North Dakota's University System Could Learn Something From Purdue And Mitch Daniels


Former Indiana Governor Mitch Daniels is taking over as the president at Purdue University, and he’s already making some waves. Via Inside Higher Ed, Daniels sent an open letter to university employees criticizing the status quo in higher education.

Here’s a list of quotes from Daniels’ letter. See how many of them apply, perfectly, to the problems in North Dakota’s university system as well:

“College costs too much and delivers too little. Students are leaving, when they graduate at all, with loads of debt but without evidence that they grew much in either knowledge or critical thinking.”

“Administrative costs, splurging on ‘resort’ amenities, and an obsession with expensive capital projects have run up the cost to students without enhancing the value of the education they receive.”

“Rigor has weakened. Grade inflation has drained the meaning from grade point averages….”

“The mission of undergraduate instruction is increasingly subordinated to research and to work with graduate students.”

“Too many professors are spending too much time ‘writing papers for each other,’ researching abstruse topics of no real utility and no real incremental contribution to human knowledge or understanding.”

“Diversity is prized except in the most important realm of all, diversity of thought. The academies that, through the unique system of tenure, once enshrined freedom of opinion and inquiry now frequently are home to the narrowest sort of closed-mindedness and the worst repression of dissident ideas.”

“Athletics, particularly in NCAA Division I, is out of control both financially and as a priority of university attention.”

Here’s some facts about North Dakota’s university system.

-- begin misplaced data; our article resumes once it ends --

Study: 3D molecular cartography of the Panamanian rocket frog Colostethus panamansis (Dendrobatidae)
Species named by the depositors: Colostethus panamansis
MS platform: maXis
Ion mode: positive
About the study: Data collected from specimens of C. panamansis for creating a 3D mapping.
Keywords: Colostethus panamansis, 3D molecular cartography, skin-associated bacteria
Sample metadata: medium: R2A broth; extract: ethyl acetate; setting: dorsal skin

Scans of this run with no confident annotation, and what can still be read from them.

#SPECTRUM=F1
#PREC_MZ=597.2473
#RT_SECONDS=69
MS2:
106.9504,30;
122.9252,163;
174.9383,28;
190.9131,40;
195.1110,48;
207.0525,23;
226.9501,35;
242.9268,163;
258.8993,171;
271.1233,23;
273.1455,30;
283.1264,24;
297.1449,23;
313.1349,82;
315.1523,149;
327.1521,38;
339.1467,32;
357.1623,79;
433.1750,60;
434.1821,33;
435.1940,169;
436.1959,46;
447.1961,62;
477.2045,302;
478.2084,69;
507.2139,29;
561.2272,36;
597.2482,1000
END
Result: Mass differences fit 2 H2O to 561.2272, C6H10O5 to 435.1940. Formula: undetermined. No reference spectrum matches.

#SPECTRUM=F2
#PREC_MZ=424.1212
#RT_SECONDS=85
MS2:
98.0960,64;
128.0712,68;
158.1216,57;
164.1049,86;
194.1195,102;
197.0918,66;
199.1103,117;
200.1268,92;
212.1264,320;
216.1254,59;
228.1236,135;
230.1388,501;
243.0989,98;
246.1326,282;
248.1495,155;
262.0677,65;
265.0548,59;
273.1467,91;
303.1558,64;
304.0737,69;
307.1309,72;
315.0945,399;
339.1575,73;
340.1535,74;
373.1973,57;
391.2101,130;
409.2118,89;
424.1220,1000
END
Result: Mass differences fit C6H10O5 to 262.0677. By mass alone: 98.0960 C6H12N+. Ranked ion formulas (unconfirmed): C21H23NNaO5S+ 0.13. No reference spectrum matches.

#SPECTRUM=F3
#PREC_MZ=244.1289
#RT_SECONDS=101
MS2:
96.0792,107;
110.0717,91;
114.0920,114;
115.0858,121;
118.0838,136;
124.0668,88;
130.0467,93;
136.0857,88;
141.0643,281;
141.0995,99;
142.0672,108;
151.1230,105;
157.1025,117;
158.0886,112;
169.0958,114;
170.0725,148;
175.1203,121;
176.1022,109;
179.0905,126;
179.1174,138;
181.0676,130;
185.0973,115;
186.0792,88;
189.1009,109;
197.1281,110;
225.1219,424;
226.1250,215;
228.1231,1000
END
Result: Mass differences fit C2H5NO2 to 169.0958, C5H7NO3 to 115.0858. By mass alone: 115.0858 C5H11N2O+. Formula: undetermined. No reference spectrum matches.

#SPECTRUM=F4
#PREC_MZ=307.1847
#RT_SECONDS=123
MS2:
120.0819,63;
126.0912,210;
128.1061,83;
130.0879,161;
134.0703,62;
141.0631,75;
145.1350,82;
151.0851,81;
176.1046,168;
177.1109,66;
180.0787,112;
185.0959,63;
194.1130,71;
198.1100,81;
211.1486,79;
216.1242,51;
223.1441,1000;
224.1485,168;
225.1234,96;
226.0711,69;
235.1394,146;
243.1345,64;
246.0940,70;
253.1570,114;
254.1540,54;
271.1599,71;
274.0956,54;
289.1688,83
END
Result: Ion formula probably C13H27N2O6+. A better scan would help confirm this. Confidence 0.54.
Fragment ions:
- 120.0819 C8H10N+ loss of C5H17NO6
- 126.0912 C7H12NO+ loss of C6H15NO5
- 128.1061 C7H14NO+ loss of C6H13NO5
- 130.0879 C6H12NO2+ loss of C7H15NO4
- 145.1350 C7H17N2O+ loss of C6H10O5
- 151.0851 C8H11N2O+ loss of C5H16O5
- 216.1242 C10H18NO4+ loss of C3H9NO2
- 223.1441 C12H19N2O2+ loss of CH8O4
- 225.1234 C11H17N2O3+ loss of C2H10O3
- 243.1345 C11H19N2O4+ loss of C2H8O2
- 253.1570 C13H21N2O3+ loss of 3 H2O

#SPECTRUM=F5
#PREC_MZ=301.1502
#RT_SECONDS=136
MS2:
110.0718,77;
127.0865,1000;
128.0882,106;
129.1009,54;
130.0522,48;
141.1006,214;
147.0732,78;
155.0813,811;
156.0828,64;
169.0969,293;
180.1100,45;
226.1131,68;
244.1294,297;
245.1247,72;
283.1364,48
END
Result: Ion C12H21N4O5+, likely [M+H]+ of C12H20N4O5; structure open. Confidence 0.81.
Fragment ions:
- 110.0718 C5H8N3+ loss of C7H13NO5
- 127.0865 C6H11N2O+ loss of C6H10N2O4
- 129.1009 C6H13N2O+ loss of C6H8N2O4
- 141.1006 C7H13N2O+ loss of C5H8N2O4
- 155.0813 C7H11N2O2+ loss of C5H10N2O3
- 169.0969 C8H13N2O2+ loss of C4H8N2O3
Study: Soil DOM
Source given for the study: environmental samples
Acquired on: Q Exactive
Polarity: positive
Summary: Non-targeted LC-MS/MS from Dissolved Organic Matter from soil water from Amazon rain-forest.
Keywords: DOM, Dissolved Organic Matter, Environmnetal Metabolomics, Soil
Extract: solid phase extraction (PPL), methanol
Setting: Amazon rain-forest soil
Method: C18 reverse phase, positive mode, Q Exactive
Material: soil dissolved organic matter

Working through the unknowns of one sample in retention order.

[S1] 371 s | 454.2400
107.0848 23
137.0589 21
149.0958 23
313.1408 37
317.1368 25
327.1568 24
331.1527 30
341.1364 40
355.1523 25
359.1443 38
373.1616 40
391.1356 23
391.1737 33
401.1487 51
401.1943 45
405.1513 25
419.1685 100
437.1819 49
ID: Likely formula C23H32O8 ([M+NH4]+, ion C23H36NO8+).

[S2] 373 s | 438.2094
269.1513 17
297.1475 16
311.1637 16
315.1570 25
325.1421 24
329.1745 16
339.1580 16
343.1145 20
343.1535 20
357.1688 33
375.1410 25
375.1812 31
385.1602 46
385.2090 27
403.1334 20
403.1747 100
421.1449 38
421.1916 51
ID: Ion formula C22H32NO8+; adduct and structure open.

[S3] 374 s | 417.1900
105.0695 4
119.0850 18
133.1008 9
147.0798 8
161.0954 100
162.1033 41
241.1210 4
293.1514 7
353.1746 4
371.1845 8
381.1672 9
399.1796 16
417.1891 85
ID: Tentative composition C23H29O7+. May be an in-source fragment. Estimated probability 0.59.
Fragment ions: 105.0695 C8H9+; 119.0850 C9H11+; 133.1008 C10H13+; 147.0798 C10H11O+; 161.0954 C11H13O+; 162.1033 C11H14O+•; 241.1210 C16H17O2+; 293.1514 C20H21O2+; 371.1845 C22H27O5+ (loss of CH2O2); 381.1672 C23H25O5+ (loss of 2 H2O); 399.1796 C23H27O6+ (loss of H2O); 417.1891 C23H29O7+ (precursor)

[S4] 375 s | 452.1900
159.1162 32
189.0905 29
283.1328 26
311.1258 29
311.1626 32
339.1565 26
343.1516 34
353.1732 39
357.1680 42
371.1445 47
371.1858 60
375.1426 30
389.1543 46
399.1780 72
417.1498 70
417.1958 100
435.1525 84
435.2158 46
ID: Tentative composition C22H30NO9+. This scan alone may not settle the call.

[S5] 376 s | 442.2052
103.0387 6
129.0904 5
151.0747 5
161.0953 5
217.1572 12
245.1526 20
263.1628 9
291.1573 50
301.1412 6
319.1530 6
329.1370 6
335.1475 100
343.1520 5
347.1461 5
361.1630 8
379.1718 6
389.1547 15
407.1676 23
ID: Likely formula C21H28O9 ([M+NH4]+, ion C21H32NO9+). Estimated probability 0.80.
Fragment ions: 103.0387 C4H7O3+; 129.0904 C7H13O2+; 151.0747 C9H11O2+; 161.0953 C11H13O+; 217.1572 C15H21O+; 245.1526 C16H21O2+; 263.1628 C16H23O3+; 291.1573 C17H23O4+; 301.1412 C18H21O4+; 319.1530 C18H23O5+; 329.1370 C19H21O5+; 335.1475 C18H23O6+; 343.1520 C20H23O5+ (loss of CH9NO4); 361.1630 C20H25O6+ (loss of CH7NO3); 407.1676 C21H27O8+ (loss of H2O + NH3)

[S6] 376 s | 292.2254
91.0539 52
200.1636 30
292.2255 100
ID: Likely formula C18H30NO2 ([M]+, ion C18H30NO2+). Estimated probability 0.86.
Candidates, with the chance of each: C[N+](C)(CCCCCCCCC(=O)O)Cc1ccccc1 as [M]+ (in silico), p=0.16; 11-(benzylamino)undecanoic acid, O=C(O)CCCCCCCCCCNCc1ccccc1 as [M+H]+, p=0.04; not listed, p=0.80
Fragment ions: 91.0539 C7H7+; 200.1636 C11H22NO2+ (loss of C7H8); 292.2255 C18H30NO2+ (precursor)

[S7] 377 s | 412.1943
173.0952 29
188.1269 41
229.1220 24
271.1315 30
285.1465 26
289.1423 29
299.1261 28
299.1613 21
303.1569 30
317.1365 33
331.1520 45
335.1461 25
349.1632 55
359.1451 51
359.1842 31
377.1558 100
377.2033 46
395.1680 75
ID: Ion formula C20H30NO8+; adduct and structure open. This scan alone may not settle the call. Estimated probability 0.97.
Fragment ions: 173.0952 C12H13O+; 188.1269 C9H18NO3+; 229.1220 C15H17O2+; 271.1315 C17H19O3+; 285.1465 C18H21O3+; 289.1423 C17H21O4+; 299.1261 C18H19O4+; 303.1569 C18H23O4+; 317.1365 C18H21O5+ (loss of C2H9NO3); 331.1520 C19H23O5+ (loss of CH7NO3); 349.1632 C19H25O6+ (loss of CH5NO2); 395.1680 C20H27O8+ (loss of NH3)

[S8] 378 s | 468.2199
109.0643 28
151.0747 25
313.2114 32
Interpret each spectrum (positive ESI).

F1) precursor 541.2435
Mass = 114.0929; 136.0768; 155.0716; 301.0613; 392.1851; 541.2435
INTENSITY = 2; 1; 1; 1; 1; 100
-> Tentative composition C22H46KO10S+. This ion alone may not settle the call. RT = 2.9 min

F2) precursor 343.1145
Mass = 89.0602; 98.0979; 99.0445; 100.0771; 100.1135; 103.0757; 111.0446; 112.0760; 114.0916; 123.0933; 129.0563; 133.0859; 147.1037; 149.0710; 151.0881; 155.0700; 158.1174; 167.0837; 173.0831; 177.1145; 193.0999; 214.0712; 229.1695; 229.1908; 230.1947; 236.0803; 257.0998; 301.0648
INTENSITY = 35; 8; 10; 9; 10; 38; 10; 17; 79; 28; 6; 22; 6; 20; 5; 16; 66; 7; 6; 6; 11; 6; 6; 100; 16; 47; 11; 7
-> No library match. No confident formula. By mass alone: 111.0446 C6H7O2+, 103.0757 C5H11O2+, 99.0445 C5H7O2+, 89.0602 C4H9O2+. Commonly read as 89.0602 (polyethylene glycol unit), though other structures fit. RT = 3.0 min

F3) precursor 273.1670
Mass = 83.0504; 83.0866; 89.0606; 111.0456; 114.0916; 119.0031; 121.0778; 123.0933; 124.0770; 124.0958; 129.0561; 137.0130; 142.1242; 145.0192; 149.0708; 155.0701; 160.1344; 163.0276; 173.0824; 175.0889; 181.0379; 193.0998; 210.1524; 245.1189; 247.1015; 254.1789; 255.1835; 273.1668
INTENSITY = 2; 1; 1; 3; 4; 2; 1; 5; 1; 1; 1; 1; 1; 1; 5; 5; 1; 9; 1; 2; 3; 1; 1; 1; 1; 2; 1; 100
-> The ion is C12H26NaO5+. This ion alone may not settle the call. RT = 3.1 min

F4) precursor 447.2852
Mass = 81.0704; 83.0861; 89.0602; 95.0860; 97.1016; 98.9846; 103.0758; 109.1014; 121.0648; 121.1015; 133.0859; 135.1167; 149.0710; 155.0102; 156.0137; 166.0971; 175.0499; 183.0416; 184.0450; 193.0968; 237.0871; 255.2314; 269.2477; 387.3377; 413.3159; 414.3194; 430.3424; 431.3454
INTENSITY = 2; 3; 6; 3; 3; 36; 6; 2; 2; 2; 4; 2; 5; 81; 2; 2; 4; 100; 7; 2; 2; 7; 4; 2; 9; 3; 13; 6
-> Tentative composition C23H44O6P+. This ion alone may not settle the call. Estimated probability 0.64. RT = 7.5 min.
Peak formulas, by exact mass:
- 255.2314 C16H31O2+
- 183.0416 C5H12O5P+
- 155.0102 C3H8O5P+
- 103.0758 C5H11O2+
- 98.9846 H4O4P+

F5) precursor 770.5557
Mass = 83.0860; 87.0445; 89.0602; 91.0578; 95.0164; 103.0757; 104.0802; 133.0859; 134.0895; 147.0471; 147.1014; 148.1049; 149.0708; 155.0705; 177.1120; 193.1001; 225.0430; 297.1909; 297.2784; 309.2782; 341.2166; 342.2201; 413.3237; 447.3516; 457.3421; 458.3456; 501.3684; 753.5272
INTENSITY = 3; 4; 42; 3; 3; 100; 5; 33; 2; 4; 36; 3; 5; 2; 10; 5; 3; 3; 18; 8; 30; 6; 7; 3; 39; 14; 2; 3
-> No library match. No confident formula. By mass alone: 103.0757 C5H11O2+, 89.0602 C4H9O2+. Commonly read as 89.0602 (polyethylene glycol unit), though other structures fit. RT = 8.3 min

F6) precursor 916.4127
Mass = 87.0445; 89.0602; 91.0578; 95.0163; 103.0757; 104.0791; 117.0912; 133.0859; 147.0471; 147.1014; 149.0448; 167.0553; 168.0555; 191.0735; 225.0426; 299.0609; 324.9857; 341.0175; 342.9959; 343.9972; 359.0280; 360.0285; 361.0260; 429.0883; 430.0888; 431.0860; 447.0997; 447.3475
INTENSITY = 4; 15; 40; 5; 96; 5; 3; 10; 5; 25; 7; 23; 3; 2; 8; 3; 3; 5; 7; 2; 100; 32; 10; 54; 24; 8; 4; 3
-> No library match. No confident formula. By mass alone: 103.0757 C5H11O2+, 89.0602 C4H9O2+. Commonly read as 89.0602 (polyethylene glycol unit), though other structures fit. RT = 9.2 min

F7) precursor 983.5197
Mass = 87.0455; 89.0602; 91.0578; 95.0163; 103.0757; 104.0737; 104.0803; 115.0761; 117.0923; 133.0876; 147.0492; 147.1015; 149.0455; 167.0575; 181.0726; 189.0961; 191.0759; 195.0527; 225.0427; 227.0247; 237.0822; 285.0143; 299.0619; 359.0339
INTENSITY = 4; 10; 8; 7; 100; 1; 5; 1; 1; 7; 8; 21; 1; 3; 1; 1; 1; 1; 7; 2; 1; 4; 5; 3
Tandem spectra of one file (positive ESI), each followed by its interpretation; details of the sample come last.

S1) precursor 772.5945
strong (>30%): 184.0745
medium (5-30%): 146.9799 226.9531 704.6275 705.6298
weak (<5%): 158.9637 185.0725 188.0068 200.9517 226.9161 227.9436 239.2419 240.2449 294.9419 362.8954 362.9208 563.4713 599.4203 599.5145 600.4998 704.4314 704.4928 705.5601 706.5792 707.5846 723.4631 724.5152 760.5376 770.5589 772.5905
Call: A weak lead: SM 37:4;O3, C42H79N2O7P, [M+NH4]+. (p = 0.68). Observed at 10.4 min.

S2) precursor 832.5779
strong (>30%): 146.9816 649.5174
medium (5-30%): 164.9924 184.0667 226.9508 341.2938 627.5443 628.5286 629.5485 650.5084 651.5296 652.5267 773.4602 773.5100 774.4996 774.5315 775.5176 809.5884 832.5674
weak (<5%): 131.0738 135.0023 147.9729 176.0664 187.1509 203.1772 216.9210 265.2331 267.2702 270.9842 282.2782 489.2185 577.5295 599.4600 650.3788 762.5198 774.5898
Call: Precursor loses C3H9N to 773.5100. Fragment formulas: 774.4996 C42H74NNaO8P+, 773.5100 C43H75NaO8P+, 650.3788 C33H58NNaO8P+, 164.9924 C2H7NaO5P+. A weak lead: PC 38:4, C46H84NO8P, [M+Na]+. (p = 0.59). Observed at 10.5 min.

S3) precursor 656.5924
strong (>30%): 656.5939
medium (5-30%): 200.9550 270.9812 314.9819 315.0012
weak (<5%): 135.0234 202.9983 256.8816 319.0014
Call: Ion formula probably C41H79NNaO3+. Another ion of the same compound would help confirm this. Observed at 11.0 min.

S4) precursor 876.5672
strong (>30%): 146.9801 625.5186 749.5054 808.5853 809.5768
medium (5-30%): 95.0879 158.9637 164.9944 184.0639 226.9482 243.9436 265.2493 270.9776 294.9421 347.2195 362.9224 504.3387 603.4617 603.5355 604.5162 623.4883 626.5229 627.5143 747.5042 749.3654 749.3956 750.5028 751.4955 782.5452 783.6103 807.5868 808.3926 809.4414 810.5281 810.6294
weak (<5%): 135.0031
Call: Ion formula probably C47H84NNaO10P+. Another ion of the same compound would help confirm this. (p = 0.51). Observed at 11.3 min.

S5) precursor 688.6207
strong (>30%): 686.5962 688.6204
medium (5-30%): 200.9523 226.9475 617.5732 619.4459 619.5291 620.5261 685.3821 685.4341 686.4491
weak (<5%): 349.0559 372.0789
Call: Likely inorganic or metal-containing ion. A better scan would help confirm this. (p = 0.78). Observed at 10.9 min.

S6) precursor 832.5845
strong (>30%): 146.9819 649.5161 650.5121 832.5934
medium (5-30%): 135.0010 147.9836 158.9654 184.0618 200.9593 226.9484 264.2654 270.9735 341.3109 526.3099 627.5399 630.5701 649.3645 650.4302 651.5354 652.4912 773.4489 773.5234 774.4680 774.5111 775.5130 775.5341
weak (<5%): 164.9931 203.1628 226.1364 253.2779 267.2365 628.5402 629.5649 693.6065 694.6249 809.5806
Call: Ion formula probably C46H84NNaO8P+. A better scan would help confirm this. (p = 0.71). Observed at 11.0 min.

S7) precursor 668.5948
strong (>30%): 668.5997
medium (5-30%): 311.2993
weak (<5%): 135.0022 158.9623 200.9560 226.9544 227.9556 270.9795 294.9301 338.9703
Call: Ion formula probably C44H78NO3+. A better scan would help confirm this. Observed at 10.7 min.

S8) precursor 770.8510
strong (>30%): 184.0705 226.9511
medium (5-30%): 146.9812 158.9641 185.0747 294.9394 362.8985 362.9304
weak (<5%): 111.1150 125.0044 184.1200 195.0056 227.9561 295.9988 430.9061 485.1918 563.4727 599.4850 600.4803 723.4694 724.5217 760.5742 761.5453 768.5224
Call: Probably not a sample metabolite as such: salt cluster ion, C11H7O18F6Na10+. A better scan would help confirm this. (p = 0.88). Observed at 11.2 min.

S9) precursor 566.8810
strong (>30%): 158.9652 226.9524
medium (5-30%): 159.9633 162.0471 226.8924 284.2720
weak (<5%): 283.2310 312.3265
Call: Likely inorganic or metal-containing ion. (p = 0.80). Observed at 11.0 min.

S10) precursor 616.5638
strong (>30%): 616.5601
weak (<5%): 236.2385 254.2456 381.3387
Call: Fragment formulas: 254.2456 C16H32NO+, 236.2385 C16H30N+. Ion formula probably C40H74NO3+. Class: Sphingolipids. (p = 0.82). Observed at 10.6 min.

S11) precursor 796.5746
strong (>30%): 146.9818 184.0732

Graduation rates are abysmal. At the state’s two largest universities, UND and NDSU, slightly more than 1/5th of students graduate after four years. Less than half graduate with four-year degrees after six years. Nor is this a problem just at the four-year institutions. At Williston State College, the three-year graduation rate for two-year degrees is averaging at just 35%.

North Dakota’s university system also suffers from an “obsession with expensive capital projects.” This chart shows year-over-year increases in total higher education funding (including one-time spending on capitol projects) contrasted with enrollment. As you can see, if Governor Jack Dalrymple’s budget recommendations are carried through, we’ll have had a 150% increase in spending since the 2003 – 2005 biennium over a less than 9% increase in enrollment:


Administration, too, has become bloated. System wide, the NDUS has seen a 40% increase in non-instructional hiring over just a 3.54% increase in instructional positions:

graph (1)

Athletics, too, are out of control. According to figures from the NCAA, each student at the University of North Dakota subsidizes the school’s athletic programs to the tune of $317 per student. At North Dakota State the figure is $427.

All told, North Dakota many many of the same problems Daniels is seeing at Purdue. North Dakota may have skipped the national housing bubble, but we’re not skipping the higher education bubble.

The status quo is great for university officials and faculty, who have been raking it in, but not great for taxpayers or students who are carrying much heavier burdens and getting less for what they paid.